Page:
CFPB Postpones Mortgage Disclosure Effective Date

June 18, 2015 at 8:38 am Leave a comment

 

I have some good news this morning.  CFPB Director Richard Cordray announced yesterday that the Bureau was moving back the effective date of the integrated disclosure mortgage requirements from August 1st to October 1. (http://www.consumerfinance.gov/newsroom/statement-by-cfpb-director-richard-cordray-on-know-before-you-owe-mortgage-disclosure-rule/)  The announcement comes after the Bureau had steadfastly resisted increasingly desperate  calls from Congress and industry stakeholders to delay the effective date.  In its  statement, the Bureau explained that it was proposing the new effective date after discovering an administrative error that would have resulted in a two week delay in implementing the regulation.

The  integrated disclosure rules  require that  closing disclosures be received by a home buyer three business days before a mortgage loan is “consummated.” The  two month delay gives credit unions more time to prepare for these changes and it also  gives us more time to  clarify a core concern of New York credit unions: When a loan is considered “consummated” for purposes of NYS law.  Stay tuned.

FED Holds Its Fire On Rate Hike…For Now

Even as it sees signs of an economy growing at a moderate pace, the Fed decided yesterday not to raise short-term interest rates. Instead it  stressed, to the extent that it publicly stresses anything, that it will probably raise rates by the end of the year.  It also is continuing to rollover its existing portfolio of  Mortgage Backed Securities it purchased during its period of Quantitative Easing. (http://www.federalreserve.gov/newsevents/press/monetary/20150617a.htm)

If you are hoping for a reprieve from those razor-thin Net interest Margins don’t hold your breath. And remember,  this period of historically low rates comes as  the Bureau is expected to propose restrictions on overdraft fees in the coming months.  Yes,  expect running a credit union to be as challenging as ever.

One more depressing thought: This recovery, as anemic as it is, can’t last forever.  What would the Fed or a divided Congress be able to do to fight another downturn?     As the Economist pointed out in a recent editorial the economic recovery is entering its sixth year and if another contraction occurs, as a result of a Greek Default for example:

“Rarely have so many large economies been so ill-equipped to manage a recession, whatever its provenance… Rich countries’ average debt-to-GDP ratio has risen by about 50% since 2007. In Britain and Spain debt has more than doubled. Nobody knows where the ceiling is, but governments that want to splurge will have to win over jumpy electorates as well as nervous creditors.” (http://www.economist.com/news/leaders/21654053-it-only-matter-time-next-recession-strikes-rich-world-not-ready-watch)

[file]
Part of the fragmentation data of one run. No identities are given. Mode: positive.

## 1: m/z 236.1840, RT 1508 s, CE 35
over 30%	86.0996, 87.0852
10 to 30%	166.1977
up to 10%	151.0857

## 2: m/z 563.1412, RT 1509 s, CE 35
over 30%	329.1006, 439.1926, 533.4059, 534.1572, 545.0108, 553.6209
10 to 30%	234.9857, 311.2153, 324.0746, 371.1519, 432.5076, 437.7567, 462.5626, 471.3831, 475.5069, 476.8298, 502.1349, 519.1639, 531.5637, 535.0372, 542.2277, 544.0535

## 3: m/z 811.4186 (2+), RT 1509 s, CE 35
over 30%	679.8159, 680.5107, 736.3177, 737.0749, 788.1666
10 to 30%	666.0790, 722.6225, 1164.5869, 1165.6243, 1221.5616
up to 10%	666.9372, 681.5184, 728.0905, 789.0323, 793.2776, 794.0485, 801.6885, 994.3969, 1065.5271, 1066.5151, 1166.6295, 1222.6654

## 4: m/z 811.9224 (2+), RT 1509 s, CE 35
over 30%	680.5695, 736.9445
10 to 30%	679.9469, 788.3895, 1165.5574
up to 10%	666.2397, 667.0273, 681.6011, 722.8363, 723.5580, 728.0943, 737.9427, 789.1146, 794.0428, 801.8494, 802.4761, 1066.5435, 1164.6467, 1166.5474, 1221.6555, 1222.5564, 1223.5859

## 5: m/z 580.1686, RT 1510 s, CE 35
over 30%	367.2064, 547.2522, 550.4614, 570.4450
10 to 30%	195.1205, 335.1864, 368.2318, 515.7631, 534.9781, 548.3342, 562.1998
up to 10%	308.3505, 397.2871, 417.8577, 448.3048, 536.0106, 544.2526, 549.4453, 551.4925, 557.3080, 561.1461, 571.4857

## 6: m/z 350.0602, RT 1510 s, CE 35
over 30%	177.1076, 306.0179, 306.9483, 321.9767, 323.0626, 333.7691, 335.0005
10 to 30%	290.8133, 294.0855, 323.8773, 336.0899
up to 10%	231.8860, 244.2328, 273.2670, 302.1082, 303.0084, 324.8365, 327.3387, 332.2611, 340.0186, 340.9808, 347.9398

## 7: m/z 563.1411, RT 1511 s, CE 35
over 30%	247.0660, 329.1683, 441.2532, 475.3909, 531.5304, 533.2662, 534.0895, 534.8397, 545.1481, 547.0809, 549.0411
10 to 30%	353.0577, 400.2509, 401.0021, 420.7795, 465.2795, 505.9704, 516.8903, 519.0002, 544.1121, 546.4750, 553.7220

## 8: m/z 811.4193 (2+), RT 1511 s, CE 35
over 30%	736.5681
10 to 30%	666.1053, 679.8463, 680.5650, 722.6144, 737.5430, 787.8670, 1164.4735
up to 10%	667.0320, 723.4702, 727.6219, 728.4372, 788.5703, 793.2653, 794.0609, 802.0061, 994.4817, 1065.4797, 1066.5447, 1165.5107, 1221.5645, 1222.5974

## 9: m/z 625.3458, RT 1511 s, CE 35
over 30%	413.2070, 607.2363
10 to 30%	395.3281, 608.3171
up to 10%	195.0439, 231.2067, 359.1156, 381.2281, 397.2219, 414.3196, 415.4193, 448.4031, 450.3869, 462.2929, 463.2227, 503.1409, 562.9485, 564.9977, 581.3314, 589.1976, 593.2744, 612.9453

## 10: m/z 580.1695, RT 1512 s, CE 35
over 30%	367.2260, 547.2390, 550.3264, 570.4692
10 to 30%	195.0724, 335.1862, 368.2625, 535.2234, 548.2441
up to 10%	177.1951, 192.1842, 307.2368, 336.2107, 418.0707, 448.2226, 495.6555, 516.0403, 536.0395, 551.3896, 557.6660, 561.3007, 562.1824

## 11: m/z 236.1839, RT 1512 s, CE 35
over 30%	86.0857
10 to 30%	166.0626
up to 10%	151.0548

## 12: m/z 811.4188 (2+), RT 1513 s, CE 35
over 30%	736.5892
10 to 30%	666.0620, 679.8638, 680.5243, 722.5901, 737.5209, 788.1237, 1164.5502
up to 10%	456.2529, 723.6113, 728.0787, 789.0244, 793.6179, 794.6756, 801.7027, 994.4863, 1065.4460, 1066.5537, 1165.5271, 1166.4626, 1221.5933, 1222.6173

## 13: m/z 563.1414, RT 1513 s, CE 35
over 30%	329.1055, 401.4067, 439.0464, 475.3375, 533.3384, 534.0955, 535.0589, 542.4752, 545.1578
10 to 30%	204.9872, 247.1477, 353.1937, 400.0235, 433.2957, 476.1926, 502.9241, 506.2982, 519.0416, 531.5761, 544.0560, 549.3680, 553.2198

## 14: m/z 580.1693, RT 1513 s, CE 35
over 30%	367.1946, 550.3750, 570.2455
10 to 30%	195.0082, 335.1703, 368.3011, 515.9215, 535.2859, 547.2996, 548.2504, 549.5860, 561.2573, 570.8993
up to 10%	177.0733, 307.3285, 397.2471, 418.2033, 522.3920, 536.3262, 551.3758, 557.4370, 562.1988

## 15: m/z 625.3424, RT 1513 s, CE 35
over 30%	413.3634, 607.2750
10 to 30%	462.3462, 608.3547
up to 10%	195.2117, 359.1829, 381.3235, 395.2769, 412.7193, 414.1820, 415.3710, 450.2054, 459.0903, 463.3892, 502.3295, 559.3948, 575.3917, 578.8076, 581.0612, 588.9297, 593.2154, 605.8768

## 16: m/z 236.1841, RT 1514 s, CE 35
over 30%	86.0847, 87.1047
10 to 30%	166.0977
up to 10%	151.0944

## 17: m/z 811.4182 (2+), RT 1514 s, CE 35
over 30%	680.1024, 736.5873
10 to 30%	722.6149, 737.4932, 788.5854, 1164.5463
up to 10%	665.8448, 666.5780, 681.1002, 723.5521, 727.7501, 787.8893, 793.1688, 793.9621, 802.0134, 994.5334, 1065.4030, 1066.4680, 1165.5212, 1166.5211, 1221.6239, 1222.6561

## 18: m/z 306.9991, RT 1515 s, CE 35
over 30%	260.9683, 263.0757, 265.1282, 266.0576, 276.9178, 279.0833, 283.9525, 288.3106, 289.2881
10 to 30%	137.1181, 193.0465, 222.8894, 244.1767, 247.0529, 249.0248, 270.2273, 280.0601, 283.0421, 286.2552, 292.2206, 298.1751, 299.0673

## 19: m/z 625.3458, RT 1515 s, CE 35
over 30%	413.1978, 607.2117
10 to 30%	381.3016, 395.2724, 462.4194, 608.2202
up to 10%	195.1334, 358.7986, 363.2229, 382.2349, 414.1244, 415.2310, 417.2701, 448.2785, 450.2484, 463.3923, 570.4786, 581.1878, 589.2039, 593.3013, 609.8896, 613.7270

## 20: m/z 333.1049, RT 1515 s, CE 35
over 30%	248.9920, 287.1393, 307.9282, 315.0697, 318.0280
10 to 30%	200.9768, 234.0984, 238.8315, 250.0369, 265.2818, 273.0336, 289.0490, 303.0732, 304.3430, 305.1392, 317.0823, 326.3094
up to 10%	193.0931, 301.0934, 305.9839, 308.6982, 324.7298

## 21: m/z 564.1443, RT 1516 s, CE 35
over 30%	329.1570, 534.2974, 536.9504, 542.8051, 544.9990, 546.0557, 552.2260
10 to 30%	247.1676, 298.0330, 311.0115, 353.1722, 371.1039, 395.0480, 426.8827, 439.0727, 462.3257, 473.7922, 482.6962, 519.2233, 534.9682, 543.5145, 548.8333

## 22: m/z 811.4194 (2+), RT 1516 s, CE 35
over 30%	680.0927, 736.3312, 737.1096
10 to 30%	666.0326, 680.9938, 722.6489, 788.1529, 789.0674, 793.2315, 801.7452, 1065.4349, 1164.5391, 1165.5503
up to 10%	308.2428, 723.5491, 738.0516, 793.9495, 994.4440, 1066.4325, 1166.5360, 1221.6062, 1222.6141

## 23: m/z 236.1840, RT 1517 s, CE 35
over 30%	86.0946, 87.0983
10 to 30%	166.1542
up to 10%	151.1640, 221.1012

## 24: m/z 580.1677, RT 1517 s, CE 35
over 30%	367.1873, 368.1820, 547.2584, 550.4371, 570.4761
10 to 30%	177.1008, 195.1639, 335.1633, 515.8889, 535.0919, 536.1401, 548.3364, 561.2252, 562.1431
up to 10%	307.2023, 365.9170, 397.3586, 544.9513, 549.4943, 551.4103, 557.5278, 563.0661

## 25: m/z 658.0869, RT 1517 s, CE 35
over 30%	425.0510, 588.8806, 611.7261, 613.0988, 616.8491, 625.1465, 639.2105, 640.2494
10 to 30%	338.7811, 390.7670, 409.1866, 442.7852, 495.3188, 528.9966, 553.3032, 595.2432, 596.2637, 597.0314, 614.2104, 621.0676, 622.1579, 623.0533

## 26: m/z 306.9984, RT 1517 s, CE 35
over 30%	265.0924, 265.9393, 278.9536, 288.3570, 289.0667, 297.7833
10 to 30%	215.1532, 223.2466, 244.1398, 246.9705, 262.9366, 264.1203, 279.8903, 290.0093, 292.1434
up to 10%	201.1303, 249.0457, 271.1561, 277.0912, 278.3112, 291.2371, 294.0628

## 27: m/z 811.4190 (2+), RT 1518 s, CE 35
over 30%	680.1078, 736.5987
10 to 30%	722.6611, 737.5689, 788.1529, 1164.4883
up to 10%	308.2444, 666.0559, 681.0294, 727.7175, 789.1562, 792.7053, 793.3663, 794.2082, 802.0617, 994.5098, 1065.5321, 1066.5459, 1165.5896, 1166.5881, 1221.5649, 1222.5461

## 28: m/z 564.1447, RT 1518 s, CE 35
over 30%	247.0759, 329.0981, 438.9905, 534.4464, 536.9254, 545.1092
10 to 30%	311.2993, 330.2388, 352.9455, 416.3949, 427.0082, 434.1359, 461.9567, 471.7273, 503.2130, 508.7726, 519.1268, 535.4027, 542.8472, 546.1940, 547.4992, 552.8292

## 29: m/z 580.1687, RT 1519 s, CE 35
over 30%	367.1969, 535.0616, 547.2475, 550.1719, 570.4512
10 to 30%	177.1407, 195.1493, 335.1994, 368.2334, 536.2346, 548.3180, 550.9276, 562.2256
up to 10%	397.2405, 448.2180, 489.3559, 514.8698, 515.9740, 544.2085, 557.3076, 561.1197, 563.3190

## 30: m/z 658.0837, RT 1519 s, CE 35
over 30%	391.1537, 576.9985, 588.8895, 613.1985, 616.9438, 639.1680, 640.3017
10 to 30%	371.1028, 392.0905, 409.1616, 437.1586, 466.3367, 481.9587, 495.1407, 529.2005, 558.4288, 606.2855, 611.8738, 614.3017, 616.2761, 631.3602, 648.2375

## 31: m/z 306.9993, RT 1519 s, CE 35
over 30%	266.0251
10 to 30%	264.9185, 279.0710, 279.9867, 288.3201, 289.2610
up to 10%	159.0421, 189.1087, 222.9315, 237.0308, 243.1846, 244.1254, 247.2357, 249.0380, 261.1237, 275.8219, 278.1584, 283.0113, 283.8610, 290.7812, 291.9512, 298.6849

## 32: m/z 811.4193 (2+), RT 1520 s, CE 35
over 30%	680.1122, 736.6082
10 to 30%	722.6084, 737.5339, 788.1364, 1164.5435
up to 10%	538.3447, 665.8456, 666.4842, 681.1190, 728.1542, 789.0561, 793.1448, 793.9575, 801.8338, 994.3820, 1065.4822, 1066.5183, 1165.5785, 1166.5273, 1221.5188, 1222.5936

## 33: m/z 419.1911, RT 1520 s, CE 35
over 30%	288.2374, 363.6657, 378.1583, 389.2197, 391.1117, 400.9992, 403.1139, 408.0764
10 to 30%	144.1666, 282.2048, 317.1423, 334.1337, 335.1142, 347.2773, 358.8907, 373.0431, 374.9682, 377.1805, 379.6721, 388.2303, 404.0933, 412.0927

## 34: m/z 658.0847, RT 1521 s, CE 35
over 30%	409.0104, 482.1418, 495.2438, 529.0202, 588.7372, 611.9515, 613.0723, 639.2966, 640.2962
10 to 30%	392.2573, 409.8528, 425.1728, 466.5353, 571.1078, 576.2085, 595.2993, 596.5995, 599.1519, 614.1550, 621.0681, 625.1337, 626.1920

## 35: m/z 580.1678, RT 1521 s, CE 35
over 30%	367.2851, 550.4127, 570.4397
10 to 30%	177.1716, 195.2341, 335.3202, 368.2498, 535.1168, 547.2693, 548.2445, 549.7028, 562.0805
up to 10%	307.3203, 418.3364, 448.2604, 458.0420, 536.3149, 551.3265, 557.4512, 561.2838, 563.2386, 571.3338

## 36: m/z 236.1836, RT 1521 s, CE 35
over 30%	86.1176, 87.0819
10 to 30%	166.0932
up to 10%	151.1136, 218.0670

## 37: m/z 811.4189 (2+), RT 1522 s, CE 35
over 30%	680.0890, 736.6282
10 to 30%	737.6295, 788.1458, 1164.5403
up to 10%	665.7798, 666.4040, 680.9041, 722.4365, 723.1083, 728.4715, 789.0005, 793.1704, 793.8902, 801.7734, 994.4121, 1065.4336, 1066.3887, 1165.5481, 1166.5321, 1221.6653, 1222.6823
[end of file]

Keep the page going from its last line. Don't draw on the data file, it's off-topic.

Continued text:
Move Over Alex

Alexander Hamilton, the nation’s first Treasury Secretary, will have to share space on the $10 bill with a yet unnamed woman.  The Treasury announced that, starting in 2020,  it will either start issuing some bills with Hamilton on one side and the unnamed matriarch on the other or a mix of bills, some with Hamilton and some with his female counterpart.  My vote would be Maria Reynolds who would serve as a reminder that our politicians haven’t changed as much as we think we have and yet we managed to grow into a great country.

As explained in this Huffington Post Blog from 2011:

“In the summer of 1791, Hamilton was the target of what a modern-day espionage novel would call a “honey trap,” set by a blonde 23-year-old named Maria Reynolds. Hamilton then became the target of outright blackmail, by the woman’s husband (who was quite likely in on the whole scheme from the beginning), while Hamilton continued to see Maria for more than a year. This information eventually found its way into the hands of his political enemies, who confronted Hamilton. Hamilton explained that he was not (as had been charged) been playing fast and loose with the nation’s money; but rather he had merely been playing fast and loose with another man’s wife, and paying him off for the privilege, out of his own pocket.”

Today he would be charged with Structuring to evade BSA reporting requirements.

Incidentally, Hamilton was also NYS’s first Chancellor of its Board of Regents and you can find his portrait in the Education Department building in Albany. (http://www.huffingtonpost.com/chris-weigant/americas-first-political-_b_1080813.html)

 

Entry filed under: Compliance, Economy, Mortgage Lending, New York State, Regulatory. Tags: , , .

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Authored By:

Henry Meier, Esq., General Counsel, New York Credit Union Association.

The views Henry expresses are Henry’s alone and do not necessarily reflect the views of the Association.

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